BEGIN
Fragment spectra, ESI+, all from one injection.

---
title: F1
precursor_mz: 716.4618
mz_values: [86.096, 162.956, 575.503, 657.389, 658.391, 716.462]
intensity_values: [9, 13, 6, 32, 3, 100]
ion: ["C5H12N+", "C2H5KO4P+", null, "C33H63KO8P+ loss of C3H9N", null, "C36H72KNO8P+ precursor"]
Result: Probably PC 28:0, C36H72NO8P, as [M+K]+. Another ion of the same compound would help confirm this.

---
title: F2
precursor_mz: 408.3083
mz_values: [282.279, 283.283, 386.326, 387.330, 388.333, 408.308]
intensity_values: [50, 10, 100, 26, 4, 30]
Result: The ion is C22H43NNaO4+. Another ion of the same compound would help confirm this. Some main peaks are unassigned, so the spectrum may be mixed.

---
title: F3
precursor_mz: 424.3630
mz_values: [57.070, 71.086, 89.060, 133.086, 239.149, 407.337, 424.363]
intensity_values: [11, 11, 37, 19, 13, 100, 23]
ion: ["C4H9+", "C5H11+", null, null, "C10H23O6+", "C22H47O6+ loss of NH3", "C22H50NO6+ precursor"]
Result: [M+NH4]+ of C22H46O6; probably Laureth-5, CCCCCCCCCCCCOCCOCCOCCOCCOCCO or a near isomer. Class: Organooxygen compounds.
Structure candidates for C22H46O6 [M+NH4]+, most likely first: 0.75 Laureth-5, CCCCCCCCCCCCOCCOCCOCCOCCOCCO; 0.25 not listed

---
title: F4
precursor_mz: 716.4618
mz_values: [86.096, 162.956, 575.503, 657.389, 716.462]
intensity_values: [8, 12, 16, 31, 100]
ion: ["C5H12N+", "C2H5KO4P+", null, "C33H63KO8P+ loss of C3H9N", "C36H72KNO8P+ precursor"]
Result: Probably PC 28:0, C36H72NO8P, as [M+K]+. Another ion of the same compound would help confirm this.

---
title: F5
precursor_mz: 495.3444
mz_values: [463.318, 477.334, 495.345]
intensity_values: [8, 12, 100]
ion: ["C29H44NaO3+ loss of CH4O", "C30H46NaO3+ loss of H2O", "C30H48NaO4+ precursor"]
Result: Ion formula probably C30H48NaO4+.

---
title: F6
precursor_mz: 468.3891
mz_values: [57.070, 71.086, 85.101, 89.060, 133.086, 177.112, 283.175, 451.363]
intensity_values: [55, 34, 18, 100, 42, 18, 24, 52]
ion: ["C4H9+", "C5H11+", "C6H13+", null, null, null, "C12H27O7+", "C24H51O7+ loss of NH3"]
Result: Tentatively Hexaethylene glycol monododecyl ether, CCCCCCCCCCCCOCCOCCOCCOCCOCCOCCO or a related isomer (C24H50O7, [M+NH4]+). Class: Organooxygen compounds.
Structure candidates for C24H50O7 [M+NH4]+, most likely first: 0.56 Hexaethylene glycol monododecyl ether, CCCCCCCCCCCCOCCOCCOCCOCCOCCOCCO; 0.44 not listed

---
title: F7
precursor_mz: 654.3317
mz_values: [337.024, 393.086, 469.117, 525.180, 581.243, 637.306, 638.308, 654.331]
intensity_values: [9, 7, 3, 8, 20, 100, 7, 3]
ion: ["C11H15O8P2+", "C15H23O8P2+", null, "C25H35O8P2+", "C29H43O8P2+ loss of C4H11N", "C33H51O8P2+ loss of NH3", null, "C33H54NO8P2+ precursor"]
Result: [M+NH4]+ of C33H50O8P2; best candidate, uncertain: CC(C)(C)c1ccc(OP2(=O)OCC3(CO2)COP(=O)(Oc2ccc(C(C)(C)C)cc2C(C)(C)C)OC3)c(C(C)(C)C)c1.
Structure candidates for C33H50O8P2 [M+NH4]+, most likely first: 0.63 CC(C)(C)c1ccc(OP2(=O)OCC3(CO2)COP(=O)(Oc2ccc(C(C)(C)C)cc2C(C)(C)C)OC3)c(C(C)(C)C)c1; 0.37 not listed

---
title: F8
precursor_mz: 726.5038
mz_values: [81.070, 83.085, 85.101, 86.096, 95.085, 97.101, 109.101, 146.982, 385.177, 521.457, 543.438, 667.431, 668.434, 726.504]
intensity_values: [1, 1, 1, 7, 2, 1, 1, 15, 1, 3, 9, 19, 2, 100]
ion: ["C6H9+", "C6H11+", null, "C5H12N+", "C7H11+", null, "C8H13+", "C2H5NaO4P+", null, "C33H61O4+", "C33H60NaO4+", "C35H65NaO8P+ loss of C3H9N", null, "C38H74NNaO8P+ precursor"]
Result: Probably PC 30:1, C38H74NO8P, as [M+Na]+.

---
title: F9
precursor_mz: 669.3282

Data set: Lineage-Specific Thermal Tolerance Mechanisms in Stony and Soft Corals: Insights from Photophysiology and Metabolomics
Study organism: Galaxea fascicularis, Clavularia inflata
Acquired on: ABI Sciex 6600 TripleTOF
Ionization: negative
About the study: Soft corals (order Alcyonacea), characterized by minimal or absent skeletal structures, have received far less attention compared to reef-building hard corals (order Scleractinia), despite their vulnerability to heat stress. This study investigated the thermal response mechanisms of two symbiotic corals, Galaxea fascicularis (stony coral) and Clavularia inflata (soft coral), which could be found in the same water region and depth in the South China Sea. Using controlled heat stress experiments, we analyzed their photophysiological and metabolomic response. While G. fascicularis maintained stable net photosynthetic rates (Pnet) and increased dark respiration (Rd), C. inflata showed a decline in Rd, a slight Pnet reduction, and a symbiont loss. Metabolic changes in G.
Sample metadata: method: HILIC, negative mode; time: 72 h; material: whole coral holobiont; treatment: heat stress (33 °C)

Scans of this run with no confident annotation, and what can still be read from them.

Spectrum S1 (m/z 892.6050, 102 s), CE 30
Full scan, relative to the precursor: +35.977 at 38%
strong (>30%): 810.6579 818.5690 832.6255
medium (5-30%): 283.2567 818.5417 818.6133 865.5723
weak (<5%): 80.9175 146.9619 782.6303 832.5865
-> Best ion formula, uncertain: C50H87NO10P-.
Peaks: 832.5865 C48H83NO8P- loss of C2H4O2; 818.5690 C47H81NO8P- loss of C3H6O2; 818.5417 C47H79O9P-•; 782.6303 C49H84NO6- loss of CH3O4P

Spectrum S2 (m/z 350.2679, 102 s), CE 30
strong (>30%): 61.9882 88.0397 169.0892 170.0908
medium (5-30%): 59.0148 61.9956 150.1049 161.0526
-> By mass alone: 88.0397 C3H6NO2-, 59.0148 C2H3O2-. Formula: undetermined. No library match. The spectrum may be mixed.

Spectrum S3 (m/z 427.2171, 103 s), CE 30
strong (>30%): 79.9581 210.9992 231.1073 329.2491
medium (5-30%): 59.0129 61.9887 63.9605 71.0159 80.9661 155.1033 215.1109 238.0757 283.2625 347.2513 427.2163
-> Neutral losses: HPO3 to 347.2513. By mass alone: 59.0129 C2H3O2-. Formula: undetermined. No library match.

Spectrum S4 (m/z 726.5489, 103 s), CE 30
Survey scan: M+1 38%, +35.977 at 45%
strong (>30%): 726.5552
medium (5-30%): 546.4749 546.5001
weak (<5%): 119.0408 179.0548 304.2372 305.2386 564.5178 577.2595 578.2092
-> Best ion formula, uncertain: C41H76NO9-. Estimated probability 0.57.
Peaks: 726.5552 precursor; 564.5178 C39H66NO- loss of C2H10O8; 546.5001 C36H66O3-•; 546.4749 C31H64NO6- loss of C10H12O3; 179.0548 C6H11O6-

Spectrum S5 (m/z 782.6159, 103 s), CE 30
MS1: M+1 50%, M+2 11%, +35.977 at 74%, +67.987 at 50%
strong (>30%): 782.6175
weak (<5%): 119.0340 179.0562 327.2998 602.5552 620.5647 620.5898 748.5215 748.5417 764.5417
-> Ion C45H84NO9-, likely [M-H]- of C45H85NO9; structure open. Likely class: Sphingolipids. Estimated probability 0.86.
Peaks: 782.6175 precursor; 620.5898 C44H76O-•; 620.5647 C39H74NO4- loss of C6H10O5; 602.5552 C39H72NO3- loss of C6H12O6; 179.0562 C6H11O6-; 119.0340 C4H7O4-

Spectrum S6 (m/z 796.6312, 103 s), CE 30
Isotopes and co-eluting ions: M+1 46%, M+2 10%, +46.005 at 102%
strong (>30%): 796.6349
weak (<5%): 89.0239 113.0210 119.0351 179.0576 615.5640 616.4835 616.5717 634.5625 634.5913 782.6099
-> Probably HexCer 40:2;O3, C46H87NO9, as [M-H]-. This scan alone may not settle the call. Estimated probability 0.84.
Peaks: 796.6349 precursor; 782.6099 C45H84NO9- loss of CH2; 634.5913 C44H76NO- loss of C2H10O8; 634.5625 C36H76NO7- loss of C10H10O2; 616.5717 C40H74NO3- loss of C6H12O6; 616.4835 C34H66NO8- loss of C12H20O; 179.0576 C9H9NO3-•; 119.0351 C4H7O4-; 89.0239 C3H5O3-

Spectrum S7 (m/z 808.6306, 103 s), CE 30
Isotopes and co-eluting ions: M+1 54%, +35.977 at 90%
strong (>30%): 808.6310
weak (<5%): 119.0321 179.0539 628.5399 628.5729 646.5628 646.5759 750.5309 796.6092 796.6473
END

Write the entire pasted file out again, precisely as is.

Fragment spectra, ESI+, all from one injection.

---
title: F1
precursor_mz: 716.4618
mz_values: [86.096, 162.956, 575.503, 657.389, 658.391, 716.462]
intensity_values: [9, 13, 6, 32, 3, 100]
ion: ["C5H12N+", "C2H5KO4P+", null, "C33H63KO8P+ loss of C3H9N", null, "C36H72KNO8P+ precursor"]
Result: Probably PC 28:0, C36H72NO8P, as [M+K]+. Another ion of the same compound would help confirm this.

---
title: F2
precursor_mz: 408.3083
mz_values: [282.279, 283.283, 386.326, 387.330, 388.333, 408.308]
intensity_values: [50, 10, 100, 26, 4, 30]
Result: The ion is C22H43NNaO4+. Another ion of the same compound would help confirm this. Some main peaks are unassigned, so the spectrum may be mixed.

---
title: F3
precursor_mz: 424.3630
mz_values: [57.070, 71.086, 89.060, 133.086, 239.149, 407.337, 424.363]
intensity_values: [11, 11, 37, 19, 13, 100, 23]
ion: ["C4H9+", "C5H11+", null, null, "C10H23O6+", "C22H47O6+ loss of NH3", "C22H50NO6+ precursor"]
Result: [M+NH4]+ of C22H46O6; probably Laureth-5, CCCCCCCCCCCCOCCOCCOCCOCCOCCO or a near isomer. Class: Organooxygen compounds.
Structure candidates for C22H46O6 [M+NH4]+, most likely first: 0.75 Laureth-5, CCCCCCCCCCCCOCCOCCOCCOCCOCCO; 0.25 not listed

---
title: F4
precursor_mz: 716.4618
mz_values: [86.096, 162.956, 575.503, 657.389, 716.462]
intensity_values: [8, 12, 16, 31, 100]
ion: ["C5H12N+", "C2H5KO4P+", null, "C33H63KO8P+ loss of C3H9N", "C36H72KNO8P+ precursor"]
Result: Probably PC 28:0, C36H72NO8P, as [M+K]+. Another ion of the same compound would help confirm this.

---
title: F5
precursor_mz: 495.3444
mz_values: [463.318, 477.334, 495.345]
intensity_values: [8, 12, 100]
ion: ["C29H44NaO3+ loss of CH4O", "C30H46NaO3+ loss of H2O", "C30H48NaO4+ precursor"]
Result: Ion formula probably C30H48NaO4+.

---
title: F6
precursor_mz: 468.3891
mz_values: [57.070, 71.086, 85.101, 89.060, 133.086, 177.112, 283.175, 451.363]
intensity_values: [55, 34, 18, 100, 42, 18, 24, 52]
ion: ["C4H9+", "C5H11+", "C6H13+", null, null, null, "C12H27O7+", "C24H51O7+ loss of NH3"]
Result: Tentatively Hexaethylene glycol monododecyl ether, CCCCCCCCCCCCOCCOCCOCCOCCOCCOCCO or a related isomer (C24H50O7, [M+NH4]+). Class: Organooxygen compounds.
Structure candidates for C24H50O7 [M+NH4]+, most likely first: 0.56 Hexaethylene glycol monododecyl ether, CCCCCCCCCCCCOCCOCCOCCOCCOCCOCCO; 0.44 not listed

---
title: F7
precursor_mz: 654.3317
mz_values: [337.024, 393.086, 469.117, 525.180, 581.243, 637.306, 638.308, 654.331]
intensity_values: [9, 7, 3, 8, 20, 100, 7, 3]
ion: ["C11H15O8P2+", "C15H23O8P2+", null, "C25H35O8P2+", "C29H43O8P2+ loss of C4H11N", "C33H51O8P2+ loss of NH3", null, "C33H54NO8P2+ precursor"]
Result: [M+NH4]+ of C33H50O8P2; best candidate, uncertain: CC(C)(C)c1ccc(OP2(=O)OCC3(CO2)COP(=O)(Oc2ccc(C(C)(C)C)cc2C(C)(C)C)OC3)c(C(C)(C)C)c1.
Structure candidates for C33H50O8P2 [M+NH4]+, most likely first: 0.63 CC(C)(C)c1ccc(OP2(=O)OCC3(CO2)COP(=O)(Oc2ccc(C(C)(C)C)cc2C(C)(C)C)OC3)c(C(C)(C)C)c1; 0.37 not listed

---
title: F8
precursor_mz: 726.5038
mz_values: [81.070, 83.085, 85.101, 86.096, 95.085, 97.101, 109.101, 146.982, 385.177, 521.457, 543.438, 667.431, 668.434, 726.504]
intensity_values: [1, 1, 1, 7, 2, 1, 1, 15, 1, 3, 9, 19, 2, 100]
ion: ["C6H9+", "C6H11+", null, "C5H12N+", "C7H11+", null, "C8H13+", "C2H5NaO4P+", null, "C33H61O4+", "C33H60NaO4+", "C35H65NaO8P+ loss of C3H9N", null, "C38H74NNaO8P+ precursor"]
Result: Probably PC 30:1, C38H74NO8P, as [M+Na]+.

---
title: F9
precursor_mz: 669.3282

Data set: Lineage-Specific Thermal Tolerance Mechanisms in Stony and Soft Corals: Insights from Photophysiology and Metabolomics
Study organism: Galaxea fascicularis, Clavularia inflata
Acquired on: ABI Sciex 6600 TripleTOF
Ionization: negative
About the study: Soft corals (order Alcyonacea), characterized by minimal or absent skeletal structures, have received far less attention compared to reef-building hard corals (order Scleractinia), despite their vulnerability to heat stress. This study investigated the thermal response mechanisms of two symbiotic corals, Galaxea fascicularis (stony coral) and Clavularia inflata (soft coral), which could be found in the same water region and depth in the South China Sea. Using controlled heat stress experiments, we analyzed their photophysiological and metabolomic response. While G. fascicularis maintained stable net photosynthetic rates (Pnet) and increased dark respiration (Rd), C. inflata showed a decline in Rd, a slight Pnet reduction, and a symbiont loss. Metabolic changes in G.
Sample metadata: method: HILIC, negative mode; time: 72 h; material: whole coral holobiont; treatment: heat stress (33 °C)

Scans of this run with no confident annotation, and what can still be read from them.

Spectrum S1 (m/z 892.6050, 102 s), CE 30
Full scan, relative to the precursor: +35.977 at 38%
strong (>30%): 810.6579 818.5690 832.6255
medium (5-30%): 283.2567 818.5417 818.6133 865.5723
weak (<5%): 80.9175 146.9619 782.6303 832.5865
-> Best ion formula, uncertain: C50H87NO10P-.
Peaks: 832.5865 C48H83NO8P- loss of C2H4O2; 818.5690 C47H81NO8P- loss of C3H6O2; 818.5417 C47H79O9P-•; 782.6303 C49H84NO6- loss of CH3O4P

Spectrum S2 (m/z 350.2679, 102 s), CE 30
strong (>30%): 61.9882 88.0397 169.0892 170.0908
medium (5-30%): 59.0148 61.9956 150.1049 161.0526
-> By mass alone: 88.0397 C3H6NO2-, 59.0148 C2H3O2-. Formula: undetermined. No library match. The spectrum may be mixed.

Spectrum S3 (m/z 427.2171, 103 s), CE 30
strong (>30%): 79.9581 210.9992 231.1073 329.2491
medium (5-30%): 59.0129 61.9887 63.9605 71.0159 80.9661 155.1033 215.1109 238.0757 283.2625 347.2513 427.2163
-> Neutral losses: HPO3 to 347.2513. By mass alone: 59.0129 C2H3O2-. Formula: undetermined. No library match.

Spectrum S4 (m/z 726.5489, 103 s), CE 30
Survey scan: M+1 38%, +35.977 at 45%
strong (>30%): 726.5552
medium (5-30%): 546.4749 546.5001
weak (<5%): 119.0408 179.0548 304.2372 305.2386 564.5178 577.2595 578.2092
-> Best ion formula, uncertain: C41H76NO9-. Estimated probability 0.57.
Peaks: 726.5552 precursor; 564.5178 C39H66NO- loss of C2H10O8; 546.5001 C36H66O3-•; 546.4749 C31H64NO6- loss of C10H12O3; 179.0548 C6H11O6-

Spectrum S5 (m/z 782.6159, 103 s), CE 30
MS1: M+1 50%, M+2 11%, +35.977 at 74%, +67.987 at 50%
strong (>30%): 782.6175
weak (<5%): 119.0340 179.0562 327.2998 602.5552 620.5647 620.5898 748.5215 748.5417 764.5417
-> Ion C45H84NO9-, likely [M-H]- of C45H85NO9; structure open. Likely class: Sphingolipids. Estimated probability 0.86.
Peaks: 782.6175 precursor; 620.5898 C44H76O-•; 620.5647 C39H74NO4- loss of C6H10O5; 602.5552 C39H72NO3- loss of C6H12O6; 179.0562 C6H11O6-; 119.0340 C4H7O4-

Spectrum S6 (m/z 796.6312, 103 s), CE 30
Isotopes and co-eluting ions: M+1 46%, M+2 10%, +46.005 at 102%
strong (>30%): 796.6349
weak (<5%): 89.0239 113.0210 119.0351 179.0576 615.5640 616.4835 616.5717 634.5625 634.5913 782.6099
-> Probably HexCer 40:2;O3, C46H87NO9, as [M-H]-. This scan alone may not settle the call. Estimated probability 0.84.
Peaks: 796.6349 precursor; 782.6099 C45H84NO9- loss of CH2; 634.5913 C44H76NO- loss of C2H10O8; 634.5625 C36H76NO7- loss of C10H10O2; 616.5717 C40H74NO3- loss of C6H12O6; 616.4835 C34H66NO8- loss of C12H20O; 179.0576 C9H9NO3-•; 119.0351 C4H7O4-; 89.0239 C3H5O3-

Spectrum S7 (m/z 808.6306, 103 s), CE 30
Isotopes and co-eluting ions: M+1 54%, +35.977 at 90%
strong (>30%): 808.6310
weak (<5%): 119.0321 179.0539 628.5399 628.5729 646.5628 646.5759 750.5309 796.6092 796.6473